My dog Frankie presses his furry back against my thigh. He wedged himself beside me deliberately, turning and turning in circles. His nose twitched as he focused on finding the perfect spot for his fifth nap of the day. I delight in his stillness. I will avoid moving for as long as possible, to prolong our contact. I pet him gently, waving my fingers through his silky fur.
I only became a dog person in the last three years. Prior to Frankie, I would peer anxiously at dogs, stiff and wary. I was bitten by a chihuahua when I was seven and I never recovered. Dogs made me nervous, everyone knew this. So, when I announced we were adopting a puppy, my friends were incredulous.
“Are you sure?”
“It’s a lot of work.”
“You need to get a crate. You need to have a dog walker. You need to train him.”
Like many modern relationships, I impetuously fell in love on-line. A woman I knew began fostering puppies, and she posted a photo of Frankie. He was three months old, only ten pounds of white fluff, with dark brown eyes and a matching button nose. His photo stopped me in my tracks. My friend offered to bring him to the house to see if we liked him. The night she came with Frankie, I sat on the living room floor. Frankie ran through the door and leapt into my arms. That was it for me.
I cannot convey the comfort I get from this dog. I press my nose against his side, because I like to sniff him. He smells like earth and grass, which makes sense because he is only 12 inches high, so he walks close to the ground, white fur drooping even closer to the dirt. I love his sounds: his groans when he stretches, his high-pitched yips when he is dreaming, the neighing sound he makes when he restrains himself from barking. I don’t often love his barking. But sometimes I do. He greets me at the end of the day with an impassioned “woo woo woo woo wo-oo!” It is always five woos, as he circles me, enraptured. “Woo woo woo woo wo-oo,” I howl in response.
I love the feel of Frankie's soft fur against my palm. I pet him, my hands running down his jawline, while he looks at me with his round brown eyes. As we do this, I can feel my heart rate slow, and the muscles relax in my stomach. Frankie is my best medicine for stress, loneliness and sadness.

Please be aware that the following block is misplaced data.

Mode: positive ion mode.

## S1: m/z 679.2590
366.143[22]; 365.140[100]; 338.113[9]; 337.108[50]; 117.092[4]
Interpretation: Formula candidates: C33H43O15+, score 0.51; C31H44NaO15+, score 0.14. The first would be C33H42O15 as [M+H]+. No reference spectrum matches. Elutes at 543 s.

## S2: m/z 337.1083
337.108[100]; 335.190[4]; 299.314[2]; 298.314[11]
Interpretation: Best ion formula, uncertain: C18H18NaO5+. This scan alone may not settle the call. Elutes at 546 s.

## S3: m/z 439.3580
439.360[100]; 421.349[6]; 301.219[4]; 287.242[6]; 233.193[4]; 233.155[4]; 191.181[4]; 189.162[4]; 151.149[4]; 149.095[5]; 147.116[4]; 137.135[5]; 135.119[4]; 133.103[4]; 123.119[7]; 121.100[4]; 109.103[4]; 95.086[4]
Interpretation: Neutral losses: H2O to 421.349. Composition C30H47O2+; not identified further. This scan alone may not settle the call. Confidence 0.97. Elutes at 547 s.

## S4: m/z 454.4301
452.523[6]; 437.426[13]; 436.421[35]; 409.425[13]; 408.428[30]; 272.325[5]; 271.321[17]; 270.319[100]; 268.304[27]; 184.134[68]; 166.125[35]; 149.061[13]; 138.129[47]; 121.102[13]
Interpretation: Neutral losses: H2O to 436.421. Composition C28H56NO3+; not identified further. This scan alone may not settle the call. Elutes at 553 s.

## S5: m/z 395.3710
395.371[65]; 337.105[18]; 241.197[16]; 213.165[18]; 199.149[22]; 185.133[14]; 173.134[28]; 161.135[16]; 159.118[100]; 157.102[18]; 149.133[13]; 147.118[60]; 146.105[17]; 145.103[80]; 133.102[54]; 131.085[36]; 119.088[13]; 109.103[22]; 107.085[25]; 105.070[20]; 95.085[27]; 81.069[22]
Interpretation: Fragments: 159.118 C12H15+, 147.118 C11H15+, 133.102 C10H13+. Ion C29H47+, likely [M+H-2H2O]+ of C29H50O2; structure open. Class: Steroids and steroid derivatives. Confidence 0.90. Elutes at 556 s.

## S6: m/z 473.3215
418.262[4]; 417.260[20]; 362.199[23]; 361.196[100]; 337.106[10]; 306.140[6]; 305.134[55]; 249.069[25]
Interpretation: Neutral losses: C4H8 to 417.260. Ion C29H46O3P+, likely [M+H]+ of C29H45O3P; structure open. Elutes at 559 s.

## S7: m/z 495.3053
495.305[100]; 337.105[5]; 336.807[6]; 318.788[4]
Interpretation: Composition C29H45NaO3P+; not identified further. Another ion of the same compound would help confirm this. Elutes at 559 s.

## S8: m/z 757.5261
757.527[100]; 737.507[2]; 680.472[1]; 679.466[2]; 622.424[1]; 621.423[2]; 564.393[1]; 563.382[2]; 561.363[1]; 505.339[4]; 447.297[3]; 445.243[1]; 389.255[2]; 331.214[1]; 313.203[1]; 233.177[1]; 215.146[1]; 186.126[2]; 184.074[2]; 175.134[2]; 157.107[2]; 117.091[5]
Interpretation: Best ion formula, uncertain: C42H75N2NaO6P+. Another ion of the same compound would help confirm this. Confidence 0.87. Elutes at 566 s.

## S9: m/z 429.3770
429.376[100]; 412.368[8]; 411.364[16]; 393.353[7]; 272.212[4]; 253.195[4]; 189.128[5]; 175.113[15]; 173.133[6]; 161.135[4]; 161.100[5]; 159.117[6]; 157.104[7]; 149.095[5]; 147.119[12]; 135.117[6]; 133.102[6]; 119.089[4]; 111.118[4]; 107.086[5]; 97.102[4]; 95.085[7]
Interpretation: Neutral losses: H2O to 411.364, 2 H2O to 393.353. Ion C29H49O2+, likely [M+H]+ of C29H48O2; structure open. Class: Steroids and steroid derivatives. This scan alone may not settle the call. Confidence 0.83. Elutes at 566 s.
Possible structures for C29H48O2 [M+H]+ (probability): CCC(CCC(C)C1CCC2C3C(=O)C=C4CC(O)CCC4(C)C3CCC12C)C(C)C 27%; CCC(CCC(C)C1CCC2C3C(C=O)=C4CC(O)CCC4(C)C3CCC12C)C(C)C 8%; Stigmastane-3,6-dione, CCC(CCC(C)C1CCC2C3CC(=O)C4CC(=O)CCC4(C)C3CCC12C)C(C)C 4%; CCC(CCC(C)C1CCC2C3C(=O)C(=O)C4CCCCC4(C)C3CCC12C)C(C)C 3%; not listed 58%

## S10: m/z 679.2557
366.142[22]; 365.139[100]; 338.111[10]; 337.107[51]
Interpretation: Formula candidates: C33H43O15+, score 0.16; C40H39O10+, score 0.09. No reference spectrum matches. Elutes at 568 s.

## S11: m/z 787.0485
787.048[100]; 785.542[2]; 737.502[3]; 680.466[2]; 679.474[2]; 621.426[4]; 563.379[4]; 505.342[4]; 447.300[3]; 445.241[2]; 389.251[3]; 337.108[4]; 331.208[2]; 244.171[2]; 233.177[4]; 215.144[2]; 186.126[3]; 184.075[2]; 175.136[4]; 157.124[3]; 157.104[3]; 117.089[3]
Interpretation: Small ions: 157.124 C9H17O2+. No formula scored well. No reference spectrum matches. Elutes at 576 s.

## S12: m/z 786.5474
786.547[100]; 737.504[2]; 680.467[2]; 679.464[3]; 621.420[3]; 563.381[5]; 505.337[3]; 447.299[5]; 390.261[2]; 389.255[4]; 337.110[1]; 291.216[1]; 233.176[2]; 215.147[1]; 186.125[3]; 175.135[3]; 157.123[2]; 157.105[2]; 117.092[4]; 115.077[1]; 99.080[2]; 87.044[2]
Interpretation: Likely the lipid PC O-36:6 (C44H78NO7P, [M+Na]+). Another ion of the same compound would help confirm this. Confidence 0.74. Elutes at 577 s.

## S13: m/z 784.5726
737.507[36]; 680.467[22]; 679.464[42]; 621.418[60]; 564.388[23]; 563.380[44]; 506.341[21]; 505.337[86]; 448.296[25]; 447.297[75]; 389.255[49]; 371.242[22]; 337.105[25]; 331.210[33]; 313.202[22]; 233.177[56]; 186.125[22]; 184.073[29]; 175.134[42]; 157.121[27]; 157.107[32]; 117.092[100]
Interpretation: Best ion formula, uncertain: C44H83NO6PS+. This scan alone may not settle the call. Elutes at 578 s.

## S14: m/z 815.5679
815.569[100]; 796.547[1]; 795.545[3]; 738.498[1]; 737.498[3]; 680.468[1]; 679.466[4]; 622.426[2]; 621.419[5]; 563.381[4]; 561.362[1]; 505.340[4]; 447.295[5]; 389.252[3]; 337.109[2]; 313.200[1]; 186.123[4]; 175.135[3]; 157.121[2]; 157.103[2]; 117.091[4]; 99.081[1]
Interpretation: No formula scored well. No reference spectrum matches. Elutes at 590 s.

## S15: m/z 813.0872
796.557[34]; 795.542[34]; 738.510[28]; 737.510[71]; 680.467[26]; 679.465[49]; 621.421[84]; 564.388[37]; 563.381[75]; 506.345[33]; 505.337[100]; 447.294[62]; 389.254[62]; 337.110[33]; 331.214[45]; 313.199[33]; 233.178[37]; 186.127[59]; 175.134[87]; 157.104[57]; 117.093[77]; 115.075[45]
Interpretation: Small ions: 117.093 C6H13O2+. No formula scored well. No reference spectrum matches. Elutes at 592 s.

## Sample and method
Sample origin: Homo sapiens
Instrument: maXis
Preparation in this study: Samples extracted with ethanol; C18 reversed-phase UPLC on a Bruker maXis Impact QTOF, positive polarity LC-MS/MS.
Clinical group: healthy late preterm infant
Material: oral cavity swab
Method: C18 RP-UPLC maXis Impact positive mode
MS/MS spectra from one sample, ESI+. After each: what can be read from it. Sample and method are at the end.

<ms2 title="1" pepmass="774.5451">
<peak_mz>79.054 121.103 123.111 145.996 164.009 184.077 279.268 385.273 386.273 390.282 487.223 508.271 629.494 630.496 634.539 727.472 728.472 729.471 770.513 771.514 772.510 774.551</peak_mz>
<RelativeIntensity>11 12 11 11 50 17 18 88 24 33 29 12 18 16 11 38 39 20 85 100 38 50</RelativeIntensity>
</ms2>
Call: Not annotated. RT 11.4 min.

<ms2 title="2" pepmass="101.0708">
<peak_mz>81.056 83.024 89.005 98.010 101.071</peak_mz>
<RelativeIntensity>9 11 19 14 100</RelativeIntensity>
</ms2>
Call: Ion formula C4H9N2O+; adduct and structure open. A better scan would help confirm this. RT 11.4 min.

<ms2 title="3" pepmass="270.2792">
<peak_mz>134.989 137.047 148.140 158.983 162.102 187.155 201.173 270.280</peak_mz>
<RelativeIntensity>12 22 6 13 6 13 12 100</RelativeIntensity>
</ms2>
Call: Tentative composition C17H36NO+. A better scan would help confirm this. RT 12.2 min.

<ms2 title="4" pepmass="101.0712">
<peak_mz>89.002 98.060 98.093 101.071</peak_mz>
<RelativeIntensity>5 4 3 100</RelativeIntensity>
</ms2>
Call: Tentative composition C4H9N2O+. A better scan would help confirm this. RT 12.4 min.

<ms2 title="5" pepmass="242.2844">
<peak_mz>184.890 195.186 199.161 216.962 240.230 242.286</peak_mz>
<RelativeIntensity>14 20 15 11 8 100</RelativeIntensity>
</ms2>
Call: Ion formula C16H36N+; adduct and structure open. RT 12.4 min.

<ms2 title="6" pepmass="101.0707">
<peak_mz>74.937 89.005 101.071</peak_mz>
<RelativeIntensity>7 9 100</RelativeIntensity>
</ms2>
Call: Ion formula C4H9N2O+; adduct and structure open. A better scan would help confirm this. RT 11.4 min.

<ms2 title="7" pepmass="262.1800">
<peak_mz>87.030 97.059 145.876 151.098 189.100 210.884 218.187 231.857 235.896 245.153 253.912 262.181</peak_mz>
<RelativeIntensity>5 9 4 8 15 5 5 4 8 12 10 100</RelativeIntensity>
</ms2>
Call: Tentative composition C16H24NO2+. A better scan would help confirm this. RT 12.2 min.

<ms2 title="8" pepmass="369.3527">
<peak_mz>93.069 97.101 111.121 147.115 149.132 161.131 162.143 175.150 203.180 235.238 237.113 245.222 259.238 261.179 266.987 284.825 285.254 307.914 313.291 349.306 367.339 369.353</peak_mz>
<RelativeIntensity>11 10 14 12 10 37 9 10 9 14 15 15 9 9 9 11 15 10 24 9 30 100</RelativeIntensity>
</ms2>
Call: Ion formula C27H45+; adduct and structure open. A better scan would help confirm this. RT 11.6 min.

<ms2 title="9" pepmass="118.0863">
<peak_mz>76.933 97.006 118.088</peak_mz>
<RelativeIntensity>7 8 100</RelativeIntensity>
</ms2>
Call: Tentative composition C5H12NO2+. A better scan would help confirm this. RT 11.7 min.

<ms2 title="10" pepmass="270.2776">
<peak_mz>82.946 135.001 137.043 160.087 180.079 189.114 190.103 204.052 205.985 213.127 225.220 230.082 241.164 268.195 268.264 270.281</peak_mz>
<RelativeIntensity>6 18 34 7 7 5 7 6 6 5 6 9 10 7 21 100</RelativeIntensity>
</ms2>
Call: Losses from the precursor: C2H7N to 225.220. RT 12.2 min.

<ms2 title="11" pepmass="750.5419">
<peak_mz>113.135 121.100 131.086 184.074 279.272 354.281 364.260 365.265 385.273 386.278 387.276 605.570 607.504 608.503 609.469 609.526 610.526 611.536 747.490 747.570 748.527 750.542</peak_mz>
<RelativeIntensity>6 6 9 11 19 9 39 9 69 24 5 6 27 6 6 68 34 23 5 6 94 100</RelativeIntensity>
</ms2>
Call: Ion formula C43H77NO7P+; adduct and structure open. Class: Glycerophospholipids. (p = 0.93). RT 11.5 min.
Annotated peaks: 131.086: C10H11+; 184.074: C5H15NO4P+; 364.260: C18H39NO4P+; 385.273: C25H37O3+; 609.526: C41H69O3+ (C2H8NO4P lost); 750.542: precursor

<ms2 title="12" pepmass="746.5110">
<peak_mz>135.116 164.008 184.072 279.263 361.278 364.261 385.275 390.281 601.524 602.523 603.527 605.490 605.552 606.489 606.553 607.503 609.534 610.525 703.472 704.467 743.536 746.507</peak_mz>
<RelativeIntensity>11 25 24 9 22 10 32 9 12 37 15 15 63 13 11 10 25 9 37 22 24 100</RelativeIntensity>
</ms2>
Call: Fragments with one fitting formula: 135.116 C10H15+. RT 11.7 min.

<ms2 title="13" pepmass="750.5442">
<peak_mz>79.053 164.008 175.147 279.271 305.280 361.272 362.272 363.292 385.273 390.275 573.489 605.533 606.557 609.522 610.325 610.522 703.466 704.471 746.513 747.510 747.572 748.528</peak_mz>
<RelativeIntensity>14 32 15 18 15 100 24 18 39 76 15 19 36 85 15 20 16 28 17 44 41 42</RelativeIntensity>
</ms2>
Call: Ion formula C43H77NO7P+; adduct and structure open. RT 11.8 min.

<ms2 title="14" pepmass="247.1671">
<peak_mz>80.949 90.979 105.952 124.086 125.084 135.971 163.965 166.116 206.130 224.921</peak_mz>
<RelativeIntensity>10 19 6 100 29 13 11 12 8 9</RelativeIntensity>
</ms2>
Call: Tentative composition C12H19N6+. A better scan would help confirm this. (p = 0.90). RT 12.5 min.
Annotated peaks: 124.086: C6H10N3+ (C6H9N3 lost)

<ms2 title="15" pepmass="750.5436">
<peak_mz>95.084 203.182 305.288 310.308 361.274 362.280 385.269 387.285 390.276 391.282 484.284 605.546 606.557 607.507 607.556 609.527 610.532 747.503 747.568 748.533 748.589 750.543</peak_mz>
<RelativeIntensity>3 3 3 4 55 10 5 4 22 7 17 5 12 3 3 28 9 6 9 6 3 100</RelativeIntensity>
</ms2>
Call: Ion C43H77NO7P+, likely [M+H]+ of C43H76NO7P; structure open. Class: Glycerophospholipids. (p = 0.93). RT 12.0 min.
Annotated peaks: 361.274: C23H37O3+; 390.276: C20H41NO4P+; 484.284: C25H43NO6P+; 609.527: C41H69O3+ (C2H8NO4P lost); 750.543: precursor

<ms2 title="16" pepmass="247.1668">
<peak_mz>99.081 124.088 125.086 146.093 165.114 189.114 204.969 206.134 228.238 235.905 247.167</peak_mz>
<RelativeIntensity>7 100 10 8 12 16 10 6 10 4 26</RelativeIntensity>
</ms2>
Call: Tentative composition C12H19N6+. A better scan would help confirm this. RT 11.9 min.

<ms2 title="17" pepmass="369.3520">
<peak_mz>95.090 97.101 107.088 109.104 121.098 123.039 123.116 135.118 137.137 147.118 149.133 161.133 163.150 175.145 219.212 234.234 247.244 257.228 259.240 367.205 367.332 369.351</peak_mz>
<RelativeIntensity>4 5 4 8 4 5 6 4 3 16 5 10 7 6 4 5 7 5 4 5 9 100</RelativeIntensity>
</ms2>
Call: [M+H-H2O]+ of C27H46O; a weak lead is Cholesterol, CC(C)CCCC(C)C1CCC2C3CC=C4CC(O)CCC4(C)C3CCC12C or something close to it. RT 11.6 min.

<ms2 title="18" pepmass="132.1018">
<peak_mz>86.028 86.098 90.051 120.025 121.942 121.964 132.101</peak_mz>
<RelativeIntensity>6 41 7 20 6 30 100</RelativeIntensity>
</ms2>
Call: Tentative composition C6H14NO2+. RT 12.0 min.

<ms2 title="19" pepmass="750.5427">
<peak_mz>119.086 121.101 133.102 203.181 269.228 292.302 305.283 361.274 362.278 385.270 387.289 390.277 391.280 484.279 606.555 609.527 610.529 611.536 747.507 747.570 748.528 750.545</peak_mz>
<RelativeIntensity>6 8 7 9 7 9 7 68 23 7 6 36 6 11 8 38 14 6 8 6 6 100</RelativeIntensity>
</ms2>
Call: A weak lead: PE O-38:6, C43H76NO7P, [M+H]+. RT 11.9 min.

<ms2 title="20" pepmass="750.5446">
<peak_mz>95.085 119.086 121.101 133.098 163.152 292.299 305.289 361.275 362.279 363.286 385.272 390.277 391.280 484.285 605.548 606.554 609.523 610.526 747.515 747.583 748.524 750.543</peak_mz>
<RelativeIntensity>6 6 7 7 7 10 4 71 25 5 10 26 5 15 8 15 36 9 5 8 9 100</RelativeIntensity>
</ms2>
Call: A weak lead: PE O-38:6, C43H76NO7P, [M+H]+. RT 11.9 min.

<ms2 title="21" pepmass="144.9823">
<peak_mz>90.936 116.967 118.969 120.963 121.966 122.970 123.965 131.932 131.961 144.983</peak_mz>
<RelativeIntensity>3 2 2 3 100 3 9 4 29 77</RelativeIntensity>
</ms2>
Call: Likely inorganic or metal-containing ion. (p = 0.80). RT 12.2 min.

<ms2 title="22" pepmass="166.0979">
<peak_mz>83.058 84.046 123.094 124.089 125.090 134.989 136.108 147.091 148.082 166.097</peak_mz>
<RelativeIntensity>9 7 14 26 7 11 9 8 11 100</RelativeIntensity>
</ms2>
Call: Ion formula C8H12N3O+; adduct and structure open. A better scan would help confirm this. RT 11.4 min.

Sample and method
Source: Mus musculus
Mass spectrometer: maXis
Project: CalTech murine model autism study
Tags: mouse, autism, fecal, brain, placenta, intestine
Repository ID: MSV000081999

Because of Frankie, I know my neighbors better. I used to know the families right around me, but I rarely saw them. Now I see them all the time, and I even know families all around the block. “Hi Frankie!” they call out when we walk by. My dog struts like a little ambassador; eager to greet everyone he sees, his little ears standing up, tail wagging in frenzy. When we encounter someone who doesn’t want to say hello, he plods away, ears and tail drooping with disappointment.
An article came out recently on the happiness levels of pet owners. 36% of dog owners considered themselves to be “very happy” and decidedly happier than cat owners (18%). 63% of dog owners sought comfort from their dog, and 93% considered their dog to be a member of their family. (You can read it here: https://www.washingtonpost.com/business/2019/04/05/dog-owners-are-much-happier-than-cat-owners-survey-finds/?utm_term=.5675a4106dc0. Another piece recently came out, about a man whose dog supports his sobriety (read here: https://www.nytimes.com/2019/05/08/opinion/alcoholics-anonymous-sobriety-dog.html). Now that I have Frankie, I have begun recommending that lonely patients consider getting a dog. Having a dog won’t make a marriage happier, or make your children behave. It will be a financial burden, and a logistical headache every time you go out longer than a few hours. But dogs get you out and about. You will meet people, stay more active, and always have a creature overjoyed to see you. You will experience unconditional love from and for your dog every day. Your dog will never consider you disappointing, irritating, or chubby. His love is as steady as your heartbeat.
In other blog posts, I have given professional advice and pearls of wisdom. I have written sensitive blogs about bullying, saying the wrong thing, and grower older. I try to offer thoughtful encouragement and interesting clinical ideas. My goal is to write a blog full of unique perspectives on resilience and what helps us get through life.
To be clear, this is not one of those blog posts. Today's message is simple; maybe you should get a dog! My dog transforms my lonely days into playful romps, my anxiety into serenity, my sadness into contentment. He performs these medical miracles every day, just being his furry self. I am indeed a much happier person now that Frankie is in our family. Maybe you should consider getting a dog too. Loving a dog is much less complicated and than loving a person. And there is nothing so sweet and pure as being loved by a dog.